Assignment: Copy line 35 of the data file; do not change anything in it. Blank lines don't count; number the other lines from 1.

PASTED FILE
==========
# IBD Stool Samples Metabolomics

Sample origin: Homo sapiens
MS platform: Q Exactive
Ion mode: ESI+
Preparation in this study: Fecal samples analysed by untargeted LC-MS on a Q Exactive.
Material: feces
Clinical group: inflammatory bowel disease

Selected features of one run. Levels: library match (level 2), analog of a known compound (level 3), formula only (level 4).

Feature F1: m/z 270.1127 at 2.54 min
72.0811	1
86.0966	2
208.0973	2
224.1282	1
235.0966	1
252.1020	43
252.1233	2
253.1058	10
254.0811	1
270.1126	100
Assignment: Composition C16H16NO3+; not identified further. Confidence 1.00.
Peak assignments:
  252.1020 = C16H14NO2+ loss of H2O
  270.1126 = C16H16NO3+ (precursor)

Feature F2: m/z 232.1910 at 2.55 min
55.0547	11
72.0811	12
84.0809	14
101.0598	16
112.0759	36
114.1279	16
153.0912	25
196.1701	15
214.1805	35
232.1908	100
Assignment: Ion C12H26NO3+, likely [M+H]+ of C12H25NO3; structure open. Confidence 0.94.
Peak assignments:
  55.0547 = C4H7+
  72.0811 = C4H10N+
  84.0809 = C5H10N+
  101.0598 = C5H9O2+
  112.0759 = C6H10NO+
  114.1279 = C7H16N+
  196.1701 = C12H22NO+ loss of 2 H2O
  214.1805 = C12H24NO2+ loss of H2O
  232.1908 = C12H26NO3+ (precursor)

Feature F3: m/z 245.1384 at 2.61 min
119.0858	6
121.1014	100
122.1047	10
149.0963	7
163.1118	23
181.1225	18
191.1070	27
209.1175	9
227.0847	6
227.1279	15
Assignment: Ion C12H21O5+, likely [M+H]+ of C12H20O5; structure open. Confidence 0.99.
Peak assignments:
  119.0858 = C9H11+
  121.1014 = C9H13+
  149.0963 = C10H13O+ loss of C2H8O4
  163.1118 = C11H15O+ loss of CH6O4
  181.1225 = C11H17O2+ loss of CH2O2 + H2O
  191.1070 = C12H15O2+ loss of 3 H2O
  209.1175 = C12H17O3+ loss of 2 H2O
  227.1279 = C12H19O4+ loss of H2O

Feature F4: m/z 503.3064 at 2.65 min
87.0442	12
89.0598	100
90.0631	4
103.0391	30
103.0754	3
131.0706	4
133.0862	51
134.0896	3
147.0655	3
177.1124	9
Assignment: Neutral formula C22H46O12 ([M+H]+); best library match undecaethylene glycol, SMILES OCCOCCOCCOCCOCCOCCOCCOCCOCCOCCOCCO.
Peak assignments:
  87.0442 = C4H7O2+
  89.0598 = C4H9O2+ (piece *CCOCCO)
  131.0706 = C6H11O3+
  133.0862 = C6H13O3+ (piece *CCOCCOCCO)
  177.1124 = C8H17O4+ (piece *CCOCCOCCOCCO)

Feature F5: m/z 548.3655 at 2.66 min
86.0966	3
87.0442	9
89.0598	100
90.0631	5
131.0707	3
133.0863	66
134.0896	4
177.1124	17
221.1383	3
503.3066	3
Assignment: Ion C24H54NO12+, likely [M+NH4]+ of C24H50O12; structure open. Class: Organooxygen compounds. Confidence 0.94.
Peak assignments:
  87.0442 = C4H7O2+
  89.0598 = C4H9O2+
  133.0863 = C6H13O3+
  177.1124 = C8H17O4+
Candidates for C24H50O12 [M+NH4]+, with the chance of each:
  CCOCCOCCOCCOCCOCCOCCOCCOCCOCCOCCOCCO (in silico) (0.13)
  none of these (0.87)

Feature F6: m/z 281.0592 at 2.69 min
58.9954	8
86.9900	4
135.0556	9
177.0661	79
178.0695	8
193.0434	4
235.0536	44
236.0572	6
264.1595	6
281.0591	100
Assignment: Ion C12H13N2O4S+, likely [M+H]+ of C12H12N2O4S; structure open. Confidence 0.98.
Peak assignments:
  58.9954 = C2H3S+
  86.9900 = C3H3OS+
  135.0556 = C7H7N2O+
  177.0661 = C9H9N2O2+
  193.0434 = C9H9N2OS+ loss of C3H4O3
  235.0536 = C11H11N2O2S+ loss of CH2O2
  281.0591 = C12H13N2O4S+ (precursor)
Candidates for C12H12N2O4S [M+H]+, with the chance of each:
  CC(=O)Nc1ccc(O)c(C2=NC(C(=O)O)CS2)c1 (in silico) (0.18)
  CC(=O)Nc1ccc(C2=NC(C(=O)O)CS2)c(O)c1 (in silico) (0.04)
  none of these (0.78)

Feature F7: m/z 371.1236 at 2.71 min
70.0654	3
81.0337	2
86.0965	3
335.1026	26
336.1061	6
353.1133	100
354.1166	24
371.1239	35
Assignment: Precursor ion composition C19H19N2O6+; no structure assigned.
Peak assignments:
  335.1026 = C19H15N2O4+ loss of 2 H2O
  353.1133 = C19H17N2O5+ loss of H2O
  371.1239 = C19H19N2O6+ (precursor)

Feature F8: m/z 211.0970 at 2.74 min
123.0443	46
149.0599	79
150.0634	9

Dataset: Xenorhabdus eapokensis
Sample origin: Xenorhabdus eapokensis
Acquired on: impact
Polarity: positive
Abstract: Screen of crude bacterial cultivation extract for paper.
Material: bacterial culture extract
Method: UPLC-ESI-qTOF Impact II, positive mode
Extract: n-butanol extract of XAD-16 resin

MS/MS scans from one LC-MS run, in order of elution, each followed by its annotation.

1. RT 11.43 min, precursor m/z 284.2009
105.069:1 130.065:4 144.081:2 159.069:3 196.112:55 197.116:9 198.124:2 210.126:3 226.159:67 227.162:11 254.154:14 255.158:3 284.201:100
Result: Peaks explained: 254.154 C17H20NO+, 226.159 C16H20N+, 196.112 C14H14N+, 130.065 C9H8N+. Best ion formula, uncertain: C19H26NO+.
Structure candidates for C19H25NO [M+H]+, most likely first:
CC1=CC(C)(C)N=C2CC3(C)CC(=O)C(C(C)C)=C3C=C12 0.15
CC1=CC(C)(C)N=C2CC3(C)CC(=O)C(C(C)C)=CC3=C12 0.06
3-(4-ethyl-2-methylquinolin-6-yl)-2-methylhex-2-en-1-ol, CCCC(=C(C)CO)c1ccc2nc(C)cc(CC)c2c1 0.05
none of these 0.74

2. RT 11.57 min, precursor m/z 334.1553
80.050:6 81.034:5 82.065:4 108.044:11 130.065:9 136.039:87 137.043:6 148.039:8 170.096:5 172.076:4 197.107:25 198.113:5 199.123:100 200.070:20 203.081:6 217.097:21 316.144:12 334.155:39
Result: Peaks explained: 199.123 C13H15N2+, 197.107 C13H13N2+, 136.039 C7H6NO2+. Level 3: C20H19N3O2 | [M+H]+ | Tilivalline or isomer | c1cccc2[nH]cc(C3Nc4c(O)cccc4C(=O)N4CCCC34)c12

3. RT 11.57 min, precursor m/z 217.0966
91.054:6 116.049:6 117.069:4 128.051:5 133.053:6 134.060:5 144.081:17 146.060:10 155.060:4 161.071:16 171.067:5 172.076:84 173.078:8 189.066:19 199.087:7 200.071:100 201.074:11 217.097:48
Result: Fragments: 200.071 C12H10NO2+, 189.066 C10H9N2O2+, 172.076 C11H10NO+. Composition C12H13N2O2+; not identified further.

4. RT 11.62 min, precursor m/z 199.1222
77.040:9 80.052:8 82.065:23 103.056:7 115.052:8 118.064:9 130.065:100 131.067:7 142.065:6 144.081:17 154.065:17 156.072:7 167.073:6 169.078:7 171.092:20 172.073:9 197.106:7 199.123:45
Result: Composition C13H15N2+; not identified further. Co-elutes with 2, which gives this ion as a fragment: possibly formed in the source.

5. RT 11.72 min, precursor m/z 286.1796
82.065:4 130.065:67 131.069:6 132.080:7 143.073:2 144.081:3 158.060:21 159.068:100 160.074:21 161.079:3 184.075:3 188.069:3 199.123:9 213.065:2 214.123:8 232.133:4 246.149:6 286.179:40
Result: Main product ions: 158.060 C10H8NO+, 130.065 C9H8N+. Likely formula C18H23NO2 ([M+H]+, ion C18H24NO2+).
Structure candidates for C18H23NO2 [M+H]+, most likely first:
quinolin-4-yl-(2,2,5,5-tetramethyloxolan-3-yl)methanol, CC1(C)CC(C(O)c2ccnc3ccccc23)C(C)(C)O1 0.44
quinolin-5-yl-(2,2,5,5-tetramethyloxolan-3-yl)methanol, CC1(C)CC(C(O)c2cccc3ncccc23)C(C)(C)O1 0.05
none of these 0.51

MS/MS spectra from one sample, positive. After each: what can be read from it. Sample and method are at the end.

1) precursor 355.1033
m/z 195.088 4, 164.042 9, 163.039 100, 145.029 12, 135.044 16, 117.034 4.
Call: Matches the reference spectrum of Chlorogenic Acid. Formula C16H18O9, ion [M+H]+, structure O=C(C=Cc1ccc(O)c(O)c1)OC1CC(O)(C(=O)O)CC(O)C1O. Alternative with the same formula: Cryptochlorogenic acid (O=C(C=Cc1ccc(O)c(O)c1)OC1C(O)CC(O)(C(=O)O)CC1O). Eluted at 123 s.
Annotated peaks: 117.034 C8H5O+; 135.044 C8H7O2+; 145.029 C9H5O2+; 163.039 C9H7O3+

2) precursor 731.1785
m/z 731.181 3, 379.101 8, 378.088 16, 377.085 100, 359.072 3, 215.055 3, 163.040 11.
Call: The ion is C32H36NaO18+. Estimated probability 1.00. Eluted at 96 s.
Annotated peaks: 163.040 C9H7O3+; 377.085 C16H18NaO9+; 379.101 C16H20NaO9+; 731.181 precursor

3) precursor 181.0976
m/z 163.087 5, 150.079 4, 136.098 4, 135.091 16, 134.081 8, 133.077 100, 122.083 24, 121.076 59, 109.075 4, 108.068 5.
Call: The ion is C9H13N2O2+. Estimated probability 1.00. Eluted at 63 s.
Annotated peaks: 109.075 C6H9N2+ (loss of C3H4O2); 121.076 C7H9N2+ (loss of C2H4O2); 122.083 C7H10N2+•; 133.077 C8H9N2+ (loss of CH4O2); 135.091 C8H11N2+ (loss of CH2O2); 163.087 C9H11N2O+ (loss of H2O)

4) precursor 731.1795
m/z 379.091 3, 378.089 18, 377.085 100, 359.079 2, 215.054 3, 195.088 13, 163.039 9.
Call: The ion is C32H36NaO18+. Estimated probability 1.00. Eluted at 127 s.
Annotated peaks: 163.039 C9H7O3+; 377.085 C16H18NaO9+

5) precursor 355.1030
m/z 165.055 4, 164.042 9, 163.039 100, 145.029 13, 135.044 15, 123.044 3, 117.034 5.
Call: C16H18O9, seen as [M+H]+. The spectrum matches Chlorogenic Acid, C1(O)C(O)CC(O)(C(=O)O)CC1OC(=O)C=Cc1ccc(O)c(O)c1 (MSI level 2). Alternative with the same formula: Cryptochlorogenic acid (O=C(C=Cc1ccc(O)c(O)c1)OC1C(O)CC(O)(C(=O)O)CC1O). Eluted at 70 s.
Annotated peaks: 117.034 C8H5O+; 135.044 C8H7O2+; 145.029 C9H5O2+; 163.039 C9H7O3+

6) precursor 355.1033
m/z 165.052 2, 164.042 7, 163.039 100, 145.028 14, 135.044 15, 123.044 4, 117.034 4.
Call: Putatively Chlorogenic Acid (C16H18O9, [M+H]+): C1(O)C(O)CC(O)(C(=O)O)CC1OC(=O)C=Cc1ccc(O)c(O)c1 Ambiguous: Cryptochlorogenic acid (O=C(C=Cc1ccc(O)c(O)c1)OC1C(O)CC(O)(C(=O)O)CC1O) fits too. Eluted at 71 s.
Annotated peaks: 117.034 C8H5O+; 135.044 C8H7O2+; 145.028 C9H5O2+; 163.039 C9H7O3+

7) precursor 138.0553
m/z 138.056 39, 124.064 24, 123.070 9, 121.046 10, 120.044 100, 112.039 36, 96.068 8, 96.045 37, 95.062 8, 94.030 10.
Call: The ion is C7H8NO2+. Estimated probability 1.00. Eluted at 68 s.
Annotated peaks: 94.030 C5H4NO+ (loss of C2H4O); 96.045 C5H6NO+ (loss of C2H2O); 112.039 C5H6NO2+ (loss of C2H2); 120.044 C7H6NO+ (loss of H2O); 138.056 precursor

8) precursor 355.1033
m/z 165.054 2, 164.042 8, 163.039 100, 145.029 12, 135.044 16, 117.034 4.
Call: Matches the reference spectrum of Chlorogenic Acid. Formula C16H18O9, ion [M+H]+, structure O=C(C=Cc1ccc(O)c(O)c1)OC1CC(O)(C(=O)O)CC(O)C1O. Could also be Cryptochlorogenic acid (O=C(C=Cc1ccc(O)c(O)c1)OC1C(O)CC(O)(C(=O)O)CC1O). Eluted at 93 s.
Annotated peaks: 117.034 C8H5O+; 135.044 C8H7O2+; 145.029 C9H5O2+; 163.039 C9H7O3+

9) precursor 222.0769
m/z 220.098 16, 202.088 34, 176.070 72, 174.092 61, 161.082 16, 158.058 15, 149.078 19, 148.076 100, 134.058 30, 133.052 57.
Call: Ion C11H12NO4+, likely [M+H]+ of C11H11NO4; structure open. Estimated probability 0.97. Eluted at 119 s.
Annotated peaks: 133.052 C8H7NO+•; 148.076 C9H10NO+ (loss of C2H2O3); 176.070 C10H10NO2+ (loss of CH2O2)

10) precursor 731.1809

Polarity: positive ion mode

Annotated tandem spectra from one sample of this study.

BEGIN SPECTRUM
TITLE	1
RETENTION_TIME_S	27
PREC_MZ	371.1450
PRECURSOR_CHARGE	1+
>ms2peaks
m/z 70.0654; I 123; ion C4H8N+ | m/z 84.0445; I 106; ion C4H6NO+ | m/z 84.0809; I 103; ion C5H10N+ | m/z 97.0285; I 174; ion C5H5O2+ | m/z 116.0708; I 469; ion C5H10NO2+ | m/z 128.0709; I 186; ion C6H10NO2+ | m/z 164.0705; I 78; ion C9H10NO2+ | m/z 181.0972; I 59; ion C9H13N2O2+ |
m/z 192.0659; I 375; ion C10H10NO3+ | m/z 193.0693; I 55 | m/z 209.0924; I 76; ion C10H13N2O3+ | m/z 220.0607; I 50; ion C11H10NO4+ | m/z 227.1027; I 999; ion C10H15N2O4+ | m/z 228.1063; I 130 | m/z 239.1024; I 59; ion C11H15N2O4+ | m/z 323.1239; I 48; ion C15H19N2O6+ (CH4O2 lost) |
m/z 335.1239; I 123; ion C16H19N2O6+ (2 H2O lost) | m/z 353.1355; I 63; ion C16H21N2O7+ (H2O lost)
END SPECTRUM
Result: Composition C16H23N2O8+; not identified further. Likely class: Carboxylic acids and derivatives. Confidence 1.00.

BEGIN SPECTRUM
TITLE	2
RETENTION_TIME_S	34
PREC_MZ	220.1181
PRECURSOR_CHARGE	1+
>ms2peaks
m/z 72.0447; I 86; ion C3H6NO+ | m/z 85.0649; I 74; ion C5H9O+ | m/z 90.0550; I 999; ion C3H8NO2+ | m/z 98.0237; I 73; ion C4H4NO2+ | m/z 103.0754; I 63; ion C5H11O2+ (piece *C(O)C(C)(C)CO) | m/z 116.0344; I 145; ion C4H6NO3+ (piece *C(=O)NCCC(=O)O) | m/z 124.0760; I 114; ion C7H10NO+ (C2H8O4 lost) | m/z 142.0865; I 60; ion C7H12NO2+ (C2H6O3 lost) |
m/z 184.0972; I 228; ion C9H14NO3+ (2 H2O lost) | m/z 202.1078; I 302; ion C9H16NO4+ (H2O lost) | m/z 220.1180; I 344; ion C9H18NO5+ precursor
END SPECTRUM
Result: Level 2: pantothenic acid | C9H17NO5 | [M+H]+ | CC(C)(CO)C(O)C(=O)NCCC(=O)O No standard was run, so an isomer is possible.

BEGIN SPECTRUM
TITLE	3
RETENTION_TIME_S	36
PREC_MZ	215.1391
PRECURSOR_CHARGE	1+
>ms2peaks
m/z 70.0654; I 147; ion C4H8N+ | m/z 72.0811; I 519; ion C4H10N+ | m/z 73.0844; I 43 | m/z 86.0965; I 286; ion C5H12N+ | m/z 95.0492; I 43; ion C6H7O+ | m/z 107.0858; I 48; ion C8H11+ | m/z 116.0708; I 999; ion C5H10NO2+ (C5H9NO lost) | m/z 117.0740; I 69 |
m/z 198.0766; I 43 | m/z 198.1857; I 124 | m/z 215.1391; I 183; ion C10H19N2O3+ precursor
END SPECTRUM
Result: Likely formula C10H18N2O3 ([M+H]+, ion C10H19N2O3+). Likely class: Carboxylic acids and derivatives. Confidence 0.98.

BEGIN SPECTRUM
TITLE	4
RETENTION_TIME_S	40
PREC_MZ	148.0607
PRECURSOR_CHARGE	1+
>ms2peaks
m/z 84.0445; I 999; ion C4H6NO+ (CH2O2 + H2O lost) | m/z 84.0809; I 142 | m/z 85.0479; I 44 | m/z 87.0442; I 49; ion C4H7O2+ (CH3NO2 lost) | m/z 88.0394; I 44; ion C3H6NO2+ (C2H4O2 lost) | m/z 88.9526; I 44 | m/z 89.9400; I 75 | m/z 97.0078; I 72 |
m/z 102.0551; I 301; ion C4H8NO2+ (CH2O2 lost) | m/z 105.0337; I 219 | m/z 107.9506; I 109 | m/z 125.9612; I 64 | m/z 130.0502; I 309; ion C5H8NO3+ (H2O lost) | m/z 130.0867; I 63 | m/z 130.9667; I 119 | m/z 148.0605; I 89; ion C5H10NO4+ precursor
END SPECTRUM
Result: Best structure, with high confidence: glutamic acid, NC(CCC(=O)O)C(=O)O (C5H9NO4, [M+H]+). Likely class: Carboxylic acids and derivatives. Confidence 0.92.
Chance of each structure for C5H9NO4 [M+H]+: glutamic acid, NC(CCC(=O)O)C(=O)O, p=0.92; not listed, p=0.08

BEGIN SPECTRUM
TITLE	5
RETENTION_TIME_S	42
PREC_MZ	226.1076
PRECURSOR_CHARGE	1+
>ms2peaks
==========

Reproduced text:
Assignment: Ion C12H26NO3+, likely [M+H]+ of C12H25NO3; structure open. Confidence 0.94.